|~|STC200.jpg|~|STC's president, Al Molhem sees substantial continued growth in the Saudi telecoms marke|~|Perhaps it is the lack of foreign investments, or perhaps it is a question of marketing and public relations in a conservative nation, but Saudi Telecom does not often appear to receive the plaudits it deserves for being the Midldle East's largest telecoms provider by way of subscriber numbers. A ceremony held at the end of last month sought to slowly start turning this situation around, as the operator sought to communicate its achievements and highlight the significant progress it has made in adding over 11 million mobile subscribers to its Al Jawal network. This is quite an achievement given the aggressive rollout strategy employed by the kingdom's second operator Mobily, backed by the UAE's Etisalat. "The number of mobile customers has exceeded 11 million and the growth rate of the base remains very high," explained Khalid Al Molhem, STC president, who estimates the operator was able to add around 1.4 million GSM lines within a 45-day period as it progressed towards the 11 million subscriber mark. The energy with which competition has been introduced into the Saudi Arabian mobile communications sector is reflected across all the traditional indicators of this development, from a reduction in prices, an increase in services, and a greater focus on customer satisfaction and retention. In June last year, a month after Mobily had exploded onto the Saudi market, the operator launched a major promotion designed to provide all prepaid and postpaid subscribers with 56 free talking minutes and 56 free SMS every month for one full year when calling Mobily to Mobily. Such innovative offers forced the incumbent to formulate value-driving offers of its own, and it is a situation that has helped Saudi develop into a 14-million plus mobile subscriber market, with Mobily counting over 3 million users in less than nine months of operation. "It is clear that STC has been and will continue to be affected by competition, however this impact will not be entirely negative as there are some advantages to it in respect of the company," Al Molhem commented. "The reason is that any competitor will be one of STC's biggest clients, and even in the face of competition, price and quality of service will remain the main criteria that customers determine which company they intend to deal with." Al Jawal has not sat idly by and waited for competition to take its best shot. The incumbent operator has worked hard to reinvent itself over the past two years and has been leveraging technology in mobile, fixed-line as well as data businesses to a large degree. Al Jawal launched MMS commercially on June 4, having been soft-trialling the service for a number of months. Picture messaging has been something of a contentious issue in the kingdom due to cultural sensitivities that prohibited the capture of certain images. However these issues have since been resolved and the operator is gaining greater confidence in its use of non-voice services. STC was awarded a 3G licence in July last year, for example, at a cost of US$200 million, and is expected to launch 3G services later this year. "The company has already obtained the approval of the telecoms authority to offer 3G services and it is worth mentioning that 3G represents a real revolution in the telecoms world as it possesses unique characteristics that allow callers to view real pictures of each other while they talk," Al Molhem said. Mobily has also been looking to leverage technology to a large degree. Speaking to CommsMEA shortly after the launch of the network last May, the company's CEO Khalid Al Kaf said that despite the expense, Mobily planned to test high-speed downlink packet access (HSDPA); the so-called 3.5G technology that Al Kaf forecast would allow Mobily subscribers to download content from the internet at speeds of 2Mbps when introduced. "For too long in Saudi Arabia, the access network has not been that impressive," Al Kaf said at the time. "We believe that Saudi Arabia is a very promising land for value added and broadband services due to its structure, due to its population, due to its income and due to the economic structures of the companies in Saudi Arabia. [Our plan is] not just to go to 3G but also to go to 3.5G and put Saudi Arabia at the cutting edge of technology. It is a land of opportunity for us, and we just want to grab it at the right time," he added.||**|||~|saudi200.jpg|~|STC was awarded a 3G licence in July last year, for example, at a cost of US$200 million, and is expected to launch 3G services across the kingdom later this year.|~|Al Jawal is also set to face competitive pressure from another angle. The kingdom was formally set to implement mobile number portability from the beginning of this year, although it has had a form of number portability in place since the launch of Mobily. The second operator and the incumbent came to a commercial agreement whereby customers who wanted to switch to the new entrant without changing their old number could do so, albeit with the addition of the prefix '56' onto the number. The telecoms authority has stated that this was a commercial agreement between the two operators and was not requested or enforced by the commission; and that the programme for the official launch of number portability is set to take place this year. STC also has a significant fixed-line and data operation, with the number of fixed-line users estimated at approaching 4 million. The telco has been investing in its fixed-line operation and like many incumbent operators across the region, is enjoying a resurgence in the business through the rollout of broadband. Last December, STC commissioned Alcatel, Lucent Technologies and Cisco Systems to deploy a further 250,000 DSL lines by the middle of this year, extending to 75% of the kingdom and offering more network capacity. French supplier Alcatel is set to deploy a total of 170,000 DSL ports nationwide this year that will enable STC to meet growing customer demand. Cisco is implementing its IP/MPLS (MultiProtocol Label Switching) solution to build the core of STC's new wireless broadband service, which will be installed in 23 sties and will cover the kingdom by the end of this quarter. Lucent has been contracted to integrate its AnyMedia Access System and WiMax solution, which is expected to bring more value-added features to STC's data services subscribers. The implementation was set to start with Riyadh, Jeddah and the Eastern Provinces early this year and by the end of 2006 it will cover the whole kingdom. "STC has extended 25,000 kilometres of the fibre-glass and inter-city connections with about 35,000 kilometres, in addition to establishing more than 5,000 mobile base stations and covering more than 25,000 kilometres of roads with the mobile networks," explained Al Molhem. "By launching this project (with Cisco, Alcatel and Lucent), STC will pave the way for internet users in the kingdom to enjoy and make use of a host of new services and technologies in the near future. There will be much more room for more value added services and characteristics for the data services subscribers with STC." With regards to the business sector, Al Molhem believes the expansion of STC's expanded data network will offer compelling features including faster access to the internet, intranets, VPN and video conferencing services. Given the sheer financial clout of STC, employing 22,000 people domestically, one of the biggest questions the company faces is why and how it has not participated in the mergers and acquisition bonanza that has swept through the Middle East in the last three or four years. Late last year, STC was a surprise entry in the list of companies interested in acquiring a 35% stake in Tunisian state incumbent, Tunisie Telecom with interest in this investment being the first of its kind since STC was linked to the second licence opportunity in the UAE. Al Molhem's reasoning for STC's absence from the international fray is a simple one. "The Saudi market is still in its early development stage and is attractive for further investment. Thus we will continue, during the coming period to focus on this market, which can still absorb more investments as the service coverage ratio compared to the population is expected to continue rising." However, the president's argument that his company's resources are too busy being utilised in the domestic market for them to be chanalled towards foreign investment is dented somewhat as he justifies his company's interest in Tunisia. "There are still big prospects for growth, however, and STC views all the opportunities in foreign investments seriously,” Al Molhem explained. "Whenever we identify that there is a good return and there are some opportunities that are better than the opportunities available in the Saudi market, we will consider them," he added, without disclosing where else is of interest.||**||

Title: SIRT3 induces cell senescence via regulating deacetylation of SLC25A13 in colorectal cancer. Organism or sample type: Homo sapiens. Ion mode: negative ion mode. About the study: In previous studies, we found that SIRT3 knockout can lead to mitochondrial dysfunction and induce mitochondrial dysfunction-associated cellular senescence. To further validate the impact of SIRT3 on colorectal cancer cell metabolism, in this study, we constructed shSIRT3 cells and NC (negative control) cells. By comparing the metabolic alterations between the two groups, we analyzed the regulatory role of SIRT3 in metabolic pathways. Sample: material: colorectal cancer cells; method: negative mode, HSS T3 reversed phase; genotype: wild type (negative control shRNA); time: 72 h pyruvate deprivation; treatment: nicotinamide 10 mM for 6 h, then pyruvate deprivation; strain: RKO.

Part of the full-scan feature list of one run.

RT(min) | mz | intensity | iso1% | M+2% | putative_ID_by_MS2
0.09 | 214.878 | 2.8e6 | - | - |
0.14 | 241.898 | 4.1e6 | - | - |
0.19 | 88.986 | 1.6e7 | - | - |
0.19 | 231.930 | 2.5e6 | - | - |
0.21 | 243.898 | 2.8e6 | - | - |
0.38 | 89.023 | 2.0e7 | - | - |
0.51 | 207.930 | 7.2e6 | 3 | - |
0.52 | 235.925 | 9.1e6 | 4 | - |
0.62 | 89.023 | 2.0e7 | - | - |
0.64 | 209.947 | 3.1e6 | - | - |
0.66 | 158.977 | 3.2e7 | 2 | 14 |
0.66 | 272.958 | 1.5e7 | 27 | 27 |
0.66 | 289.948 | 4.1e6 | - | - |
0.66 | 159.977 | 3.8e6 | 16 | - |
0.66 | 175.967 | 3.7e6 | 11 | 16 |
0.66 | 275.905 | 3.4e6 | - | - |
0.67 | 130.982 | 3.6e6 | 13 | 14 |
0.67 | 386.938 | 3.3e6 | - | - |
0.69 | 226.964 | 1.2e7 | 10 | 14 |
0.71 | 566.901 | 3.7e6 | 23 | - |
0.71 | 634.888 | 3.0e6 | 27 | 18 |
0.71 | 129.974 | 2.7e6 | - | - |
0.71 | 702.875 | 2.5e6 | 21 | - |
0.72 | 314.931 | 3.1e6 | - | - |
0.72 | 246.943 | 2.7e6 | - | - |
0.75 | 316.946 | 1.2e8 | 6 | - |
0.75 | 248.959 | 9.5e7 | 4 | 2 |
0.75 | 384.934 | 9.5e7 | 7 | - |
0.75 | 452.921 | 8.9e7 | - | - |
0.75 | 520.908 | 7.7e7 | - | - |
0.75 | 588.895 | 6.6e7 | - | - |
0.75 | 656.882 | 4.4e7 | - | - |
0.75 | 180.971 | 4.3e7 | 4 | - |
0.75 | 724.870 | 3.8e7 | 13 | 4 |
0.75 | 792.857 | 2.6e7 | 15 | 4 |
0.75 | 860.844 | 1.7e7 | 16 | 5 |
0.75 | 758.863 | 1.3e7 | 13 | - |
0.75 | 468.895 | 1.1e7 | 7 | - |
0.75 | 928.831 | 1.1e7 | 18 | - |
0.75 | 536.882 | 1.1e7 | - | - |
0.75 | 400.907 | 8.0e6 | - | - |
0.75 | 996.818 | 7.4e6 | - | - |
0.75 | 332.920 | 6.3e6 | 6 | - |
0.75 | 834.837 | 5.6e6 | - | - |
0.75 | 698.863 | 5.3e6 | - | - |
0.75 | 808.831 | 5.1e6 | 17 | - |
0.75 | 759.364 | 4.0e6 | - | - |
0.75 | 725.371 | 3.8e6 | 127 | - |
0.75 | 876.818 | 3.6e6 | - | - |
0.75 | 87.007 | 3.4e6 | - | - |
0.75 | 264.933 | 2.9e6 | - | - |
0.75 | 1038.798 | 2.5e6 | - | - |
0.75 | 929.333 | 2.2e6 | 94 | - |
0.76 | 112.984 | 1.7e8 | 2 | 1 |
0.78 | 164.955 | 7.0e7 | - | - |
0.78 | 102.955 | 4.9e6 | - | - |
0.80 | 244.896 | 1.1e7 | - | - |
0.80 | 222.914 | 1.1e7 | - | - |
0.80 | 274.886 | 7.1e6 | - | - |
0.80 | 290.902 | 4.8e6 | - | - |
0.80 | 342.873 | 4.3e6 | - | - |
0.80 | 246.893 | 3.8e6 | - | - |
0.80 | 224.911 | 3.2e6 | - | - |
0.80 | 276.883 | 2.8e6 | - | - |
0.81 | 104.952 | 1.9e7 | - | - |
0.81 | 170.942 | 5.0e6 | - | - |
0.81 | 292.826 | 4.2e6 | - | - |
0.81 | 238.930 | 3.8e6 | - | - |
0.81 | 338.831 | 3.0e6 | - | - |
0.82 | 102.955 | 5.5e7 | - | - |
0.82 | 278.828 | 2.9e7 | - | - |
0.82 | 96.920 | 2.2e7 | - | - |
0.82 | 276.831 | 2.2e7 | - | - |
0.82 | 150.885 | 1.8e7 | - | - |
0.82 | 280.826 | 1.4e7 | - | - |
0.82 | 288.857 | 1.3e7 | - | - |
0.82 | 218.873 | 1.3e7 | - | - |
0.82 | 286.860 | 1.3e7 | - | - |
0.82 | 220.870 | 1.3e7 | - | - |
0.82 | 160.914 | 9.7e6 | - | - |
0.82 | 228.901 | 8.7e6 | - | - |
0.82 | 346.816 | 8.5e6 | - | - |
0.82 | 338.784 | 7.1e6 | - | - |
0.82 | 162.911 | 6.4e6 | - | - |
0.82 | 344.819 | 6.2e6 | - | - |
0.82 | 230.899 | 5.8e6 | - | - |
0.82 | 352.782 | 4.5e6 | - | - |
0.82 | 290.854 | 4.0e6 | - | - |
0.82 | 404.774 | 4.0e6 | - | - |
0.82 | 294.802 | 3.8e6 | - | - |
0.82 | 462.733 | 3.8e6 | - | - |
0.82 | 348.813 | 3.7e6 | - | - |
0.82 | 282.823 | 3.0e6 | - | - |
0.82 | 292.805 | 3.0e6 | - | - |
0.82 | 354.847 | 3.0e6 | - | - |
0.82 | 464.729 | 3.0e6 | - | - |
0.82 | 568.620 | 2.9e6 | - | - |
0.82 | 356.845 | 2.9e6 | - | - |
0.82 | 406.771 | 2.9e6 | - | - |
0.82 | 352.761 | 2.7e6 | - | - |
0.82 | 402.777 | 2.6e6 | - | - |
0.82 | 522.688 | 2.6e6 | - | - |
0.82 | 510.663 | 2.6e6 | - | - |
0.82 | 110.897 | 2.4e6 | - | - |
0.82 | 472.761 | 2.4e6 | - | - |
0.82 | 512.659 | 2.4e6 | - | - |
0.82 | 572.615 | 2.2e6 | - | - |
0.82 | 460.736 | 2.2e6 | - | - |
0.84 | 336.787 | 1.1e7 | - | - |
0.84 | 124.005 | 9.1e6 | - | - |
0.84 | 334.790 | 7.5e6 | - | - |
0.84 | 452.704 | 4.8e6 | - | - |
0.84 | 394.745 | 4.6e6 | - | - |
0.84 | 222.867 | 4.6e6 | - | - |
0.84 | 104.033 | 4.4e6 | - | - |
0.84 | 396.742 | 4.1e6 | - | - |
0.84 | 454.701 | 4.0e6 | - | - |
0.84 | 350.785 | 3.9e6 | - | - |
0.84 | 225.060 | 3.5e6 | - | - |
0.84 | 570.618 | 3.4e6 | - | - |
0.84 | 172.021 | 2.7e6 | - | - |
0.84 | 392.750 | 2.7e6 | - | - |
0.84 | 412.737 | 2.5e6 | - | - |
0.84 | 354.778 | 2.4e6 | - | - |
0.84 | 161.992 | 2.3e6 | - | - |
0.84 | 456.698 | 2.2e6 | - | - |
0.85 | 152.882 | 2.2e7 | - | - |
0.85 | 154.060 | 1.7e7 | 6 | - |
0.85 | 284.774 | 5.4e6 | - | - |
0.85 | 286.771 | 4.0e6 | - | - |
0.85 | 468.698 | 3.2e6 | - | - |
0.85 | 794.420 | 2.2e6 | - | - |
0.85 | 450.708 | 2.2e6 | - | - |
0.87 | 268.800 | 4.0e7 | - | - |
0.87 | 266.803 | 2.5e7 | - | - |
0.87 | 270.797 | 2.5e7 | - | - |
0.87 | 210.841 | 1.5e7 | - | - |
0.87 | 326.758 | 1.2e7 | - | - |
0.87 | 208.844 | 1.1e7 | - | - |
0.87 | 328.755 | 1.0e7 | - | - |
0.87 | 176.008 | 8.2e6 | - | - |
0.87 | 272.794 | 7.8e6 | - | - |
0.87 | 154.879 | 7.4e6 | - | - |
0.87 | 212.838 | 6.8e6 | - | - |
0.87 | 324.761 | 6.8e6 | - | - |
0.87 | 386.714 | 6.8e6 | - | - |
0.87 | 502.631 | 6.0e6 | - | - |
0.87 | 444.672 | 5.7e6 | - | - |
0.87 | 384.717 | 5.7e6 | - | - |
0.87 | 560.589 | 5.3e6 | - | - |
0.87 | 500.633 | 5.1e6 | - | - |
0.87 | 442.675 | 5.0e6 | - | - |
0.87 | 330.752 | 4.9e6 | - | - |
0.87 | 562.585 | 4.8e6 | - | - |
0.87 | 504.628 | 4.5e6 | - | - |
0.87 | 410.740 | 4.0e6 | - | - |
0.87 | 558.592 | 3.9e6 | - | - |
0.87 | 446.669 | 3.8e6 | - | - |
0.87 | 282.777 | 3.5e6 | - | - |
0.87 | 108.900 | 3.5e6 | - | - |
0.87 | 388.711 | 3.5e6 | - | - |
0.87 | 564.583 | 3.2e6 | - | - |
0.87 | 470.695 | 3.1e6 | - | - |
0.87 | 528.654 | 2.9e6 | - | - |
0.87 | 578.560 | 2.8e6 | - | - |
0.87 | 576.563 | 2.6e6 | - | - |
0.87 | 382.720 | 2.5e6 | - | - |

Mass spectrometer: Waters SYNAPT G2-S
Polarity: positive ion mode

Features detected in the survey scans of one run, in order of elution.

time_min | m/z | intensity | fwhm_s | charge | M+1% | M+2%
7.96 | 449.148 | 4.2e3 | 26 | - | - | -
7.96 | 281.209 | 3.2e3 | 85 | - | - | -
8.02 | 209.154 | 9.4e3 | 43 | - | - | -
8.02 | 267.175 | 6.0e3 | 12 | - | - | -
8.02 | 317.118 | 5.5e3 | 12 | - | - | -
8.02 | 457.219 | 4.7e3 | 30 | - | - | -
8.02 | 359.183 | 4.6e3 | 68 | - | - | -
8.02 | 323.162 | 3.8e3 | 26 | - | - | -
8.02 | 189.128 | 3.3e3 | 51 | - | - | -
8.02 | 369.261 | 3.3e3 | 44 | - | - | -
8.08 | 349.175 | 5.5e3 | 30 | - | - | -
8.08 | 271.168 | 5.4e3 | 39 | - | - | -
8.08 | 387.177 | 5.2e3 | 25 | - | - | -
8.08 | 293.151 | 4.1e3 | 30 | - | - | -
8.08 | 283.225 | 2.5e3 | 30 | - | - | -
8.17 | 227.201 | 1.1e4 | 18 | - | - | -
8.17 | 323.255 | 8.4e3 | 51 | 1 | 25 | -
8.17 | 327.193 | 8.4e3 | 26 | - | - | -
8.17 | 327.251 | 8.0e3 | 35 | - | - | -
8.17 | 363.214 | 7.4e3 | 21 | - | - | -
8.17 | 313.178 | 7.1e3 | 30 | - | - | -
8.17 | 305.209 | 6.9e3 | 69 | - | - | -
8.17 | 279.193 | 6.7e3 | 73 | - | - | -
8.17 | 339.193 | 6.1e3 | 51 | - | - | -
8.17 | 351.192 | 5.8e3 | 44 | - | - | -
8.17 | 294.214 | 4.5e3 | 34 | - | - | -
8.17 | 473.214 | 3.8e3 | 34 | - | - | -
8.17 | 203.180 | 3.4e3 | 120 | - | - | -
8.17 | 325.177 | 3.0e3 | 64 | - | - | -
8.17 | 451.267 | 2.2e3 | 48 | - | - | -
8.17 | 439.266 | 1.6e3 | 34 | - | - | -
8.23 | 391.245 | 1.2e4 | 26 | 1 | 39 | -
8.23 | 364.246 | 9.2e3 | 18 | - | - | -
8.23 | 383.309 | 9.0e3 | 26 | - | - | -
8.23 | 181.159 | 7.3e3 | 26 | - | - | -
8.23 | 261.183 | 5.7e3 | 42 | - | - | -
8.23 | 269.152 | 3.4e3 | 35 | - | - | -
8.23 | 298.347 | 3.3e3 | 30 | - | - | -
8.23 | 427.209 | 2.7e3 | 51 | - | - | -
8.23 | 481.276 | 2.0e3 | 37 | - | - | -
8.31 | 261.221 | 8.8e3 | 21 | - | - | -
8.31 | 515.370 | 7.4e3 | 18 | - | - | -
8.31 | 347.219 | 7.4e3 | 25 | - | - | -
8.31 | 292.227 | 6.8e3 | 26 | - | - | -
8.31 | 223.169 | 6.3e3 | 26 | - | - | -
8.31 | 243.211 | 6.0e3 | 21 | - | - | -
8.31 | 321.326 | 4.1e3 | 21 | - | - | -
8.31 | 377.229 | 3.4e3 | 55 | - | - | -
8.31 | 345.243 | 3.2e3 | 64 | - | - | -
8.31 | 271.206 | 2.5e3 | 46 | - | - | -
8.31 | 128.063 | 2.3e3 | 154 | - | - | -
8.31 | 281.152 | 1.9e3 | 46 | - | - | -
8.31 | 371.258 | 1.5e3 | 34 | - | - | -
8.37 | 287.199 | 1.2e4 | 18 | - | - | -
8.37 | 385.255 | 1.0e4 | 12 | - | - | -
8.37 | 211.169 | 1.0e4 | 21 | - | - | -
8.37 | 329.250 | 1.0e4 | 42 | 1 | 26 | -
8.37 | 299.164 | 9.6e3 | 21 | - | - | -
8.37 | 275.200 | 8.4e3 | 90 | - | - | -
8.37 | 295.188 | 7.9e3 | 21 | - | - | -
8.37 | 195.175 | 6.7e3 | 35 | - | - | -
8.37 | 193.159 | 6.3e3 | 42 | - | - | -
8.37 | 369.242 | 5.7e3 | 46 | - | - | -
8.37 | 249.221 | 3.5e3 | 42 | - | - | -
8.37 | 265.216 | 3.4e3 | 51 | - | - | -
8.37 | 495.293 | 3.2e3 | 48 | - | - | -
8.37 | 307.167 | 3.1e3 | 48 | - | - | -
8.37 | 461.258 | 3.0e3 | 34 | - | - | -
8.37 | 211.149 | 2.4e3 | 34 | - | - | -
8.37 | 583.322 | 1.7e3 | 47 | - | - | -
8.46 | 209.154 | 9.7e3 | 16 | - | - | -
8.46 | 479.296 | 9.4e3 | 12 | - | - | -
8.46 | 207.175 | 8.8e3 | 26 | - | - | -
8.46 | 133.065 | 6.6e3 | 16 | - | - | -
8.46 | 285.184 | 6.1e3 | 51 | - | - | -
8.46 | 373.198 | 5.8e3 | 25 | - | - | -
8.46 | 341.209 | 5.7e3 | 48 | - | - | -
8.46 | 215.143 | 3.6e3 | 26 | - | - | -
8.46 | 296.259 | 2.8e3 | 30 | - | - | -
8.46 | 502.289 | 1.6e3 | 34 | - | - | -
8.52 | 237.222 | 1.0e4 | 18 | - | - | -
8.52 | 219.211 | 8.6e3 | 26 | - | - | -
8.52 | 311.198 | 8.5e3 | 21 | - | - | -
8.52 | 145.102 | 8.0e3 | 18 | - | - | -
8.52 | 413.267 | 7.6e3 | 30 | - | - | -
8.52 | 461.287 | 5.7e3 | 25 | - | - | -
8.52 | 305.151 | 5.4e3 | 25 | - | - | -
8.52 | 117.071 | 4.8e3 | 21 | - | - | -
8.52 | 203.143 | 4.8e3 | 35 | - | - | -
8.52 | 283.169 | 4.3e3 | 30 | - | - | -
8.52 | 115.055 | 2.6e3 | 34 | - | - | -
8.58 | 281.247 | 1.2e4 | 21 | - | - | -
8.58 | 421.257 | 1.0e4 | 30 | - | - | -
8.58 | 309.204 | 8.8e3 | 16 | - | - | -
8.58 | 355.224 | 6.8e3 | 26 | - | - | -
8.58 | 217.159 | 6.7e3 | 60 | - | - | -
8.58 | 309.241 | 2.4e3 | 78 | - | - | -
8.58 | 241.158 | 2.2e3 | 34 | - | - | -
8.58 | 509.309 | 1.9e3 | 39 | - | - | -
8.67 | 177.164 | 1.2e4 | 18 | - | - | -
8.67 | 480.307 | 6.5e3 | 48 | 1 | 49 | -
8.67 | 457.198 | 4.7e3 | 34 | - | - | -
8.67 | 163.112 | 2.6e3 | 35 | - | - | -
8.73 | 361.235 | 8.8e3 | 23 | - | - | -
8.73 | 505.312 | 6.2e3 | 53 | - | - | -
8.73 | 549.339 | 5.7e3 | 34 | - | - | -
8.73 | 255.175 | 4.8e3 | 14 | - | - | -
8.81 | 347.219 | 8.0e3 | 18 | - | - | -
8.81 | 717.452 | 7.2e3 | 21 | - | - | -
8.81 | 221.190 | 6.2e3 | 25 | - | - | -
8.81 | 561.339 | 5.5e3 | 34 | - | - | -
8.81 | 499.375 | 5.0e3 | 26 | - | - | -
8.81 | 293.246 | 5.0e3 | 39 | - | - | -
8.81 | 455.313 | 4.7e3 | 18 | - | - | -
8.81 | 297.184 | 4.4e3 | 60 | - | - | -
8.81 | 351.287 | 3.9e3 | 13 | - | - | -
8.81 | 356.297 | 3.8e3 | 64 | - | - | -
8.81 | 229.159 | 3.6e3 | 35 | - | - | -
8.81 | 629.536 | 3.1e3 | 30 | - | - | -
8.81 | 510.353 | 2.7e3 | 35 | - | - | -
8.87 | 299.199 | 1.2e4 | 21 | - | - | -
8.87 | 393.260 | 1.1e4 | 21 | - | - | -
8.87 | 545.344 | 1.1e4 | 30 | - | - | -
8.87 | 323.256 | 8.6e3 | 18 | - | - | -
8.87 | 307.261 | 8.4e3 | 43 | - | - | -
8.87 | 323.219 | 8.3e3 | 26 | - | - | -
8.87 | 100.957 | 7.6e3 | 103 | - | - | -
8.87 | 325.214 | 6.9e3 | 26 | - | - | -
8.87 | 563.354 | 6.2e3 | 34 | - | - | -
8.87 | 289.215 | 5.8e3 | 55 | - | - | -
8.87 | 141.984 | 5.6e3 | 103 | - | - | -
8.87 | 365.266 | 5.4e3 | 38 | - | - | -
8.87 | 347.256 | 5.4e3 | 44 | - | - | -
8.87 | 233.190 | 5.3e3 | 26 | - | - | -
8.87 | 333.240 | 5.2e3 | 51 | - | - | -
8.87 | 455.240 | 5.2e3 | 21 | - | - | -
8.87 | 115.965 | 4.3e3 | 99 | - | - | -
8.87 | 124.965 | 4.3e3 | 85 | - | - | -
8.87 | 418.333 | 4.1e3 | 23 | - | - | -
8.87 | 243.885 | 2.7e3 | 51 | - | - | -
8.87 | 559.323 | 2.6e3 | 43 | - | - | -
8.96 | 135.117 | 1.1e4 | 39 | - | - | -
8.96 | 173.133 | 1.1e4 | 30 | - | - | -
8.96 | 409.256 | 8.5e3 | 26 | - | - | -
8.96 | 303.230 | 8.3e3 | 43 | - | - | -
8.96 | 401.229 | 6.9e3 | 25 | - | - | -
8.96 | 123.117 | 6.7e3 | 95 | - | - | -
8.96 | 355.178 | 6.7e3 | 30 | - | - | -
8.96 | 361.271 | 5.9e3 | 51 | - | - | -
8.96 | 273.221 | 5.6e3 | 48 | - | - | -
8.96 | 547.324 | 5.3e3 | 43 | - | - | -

3871 days ago
meeee

do u think that aljawal and mobily should be considered as a competitive market or oligopolistic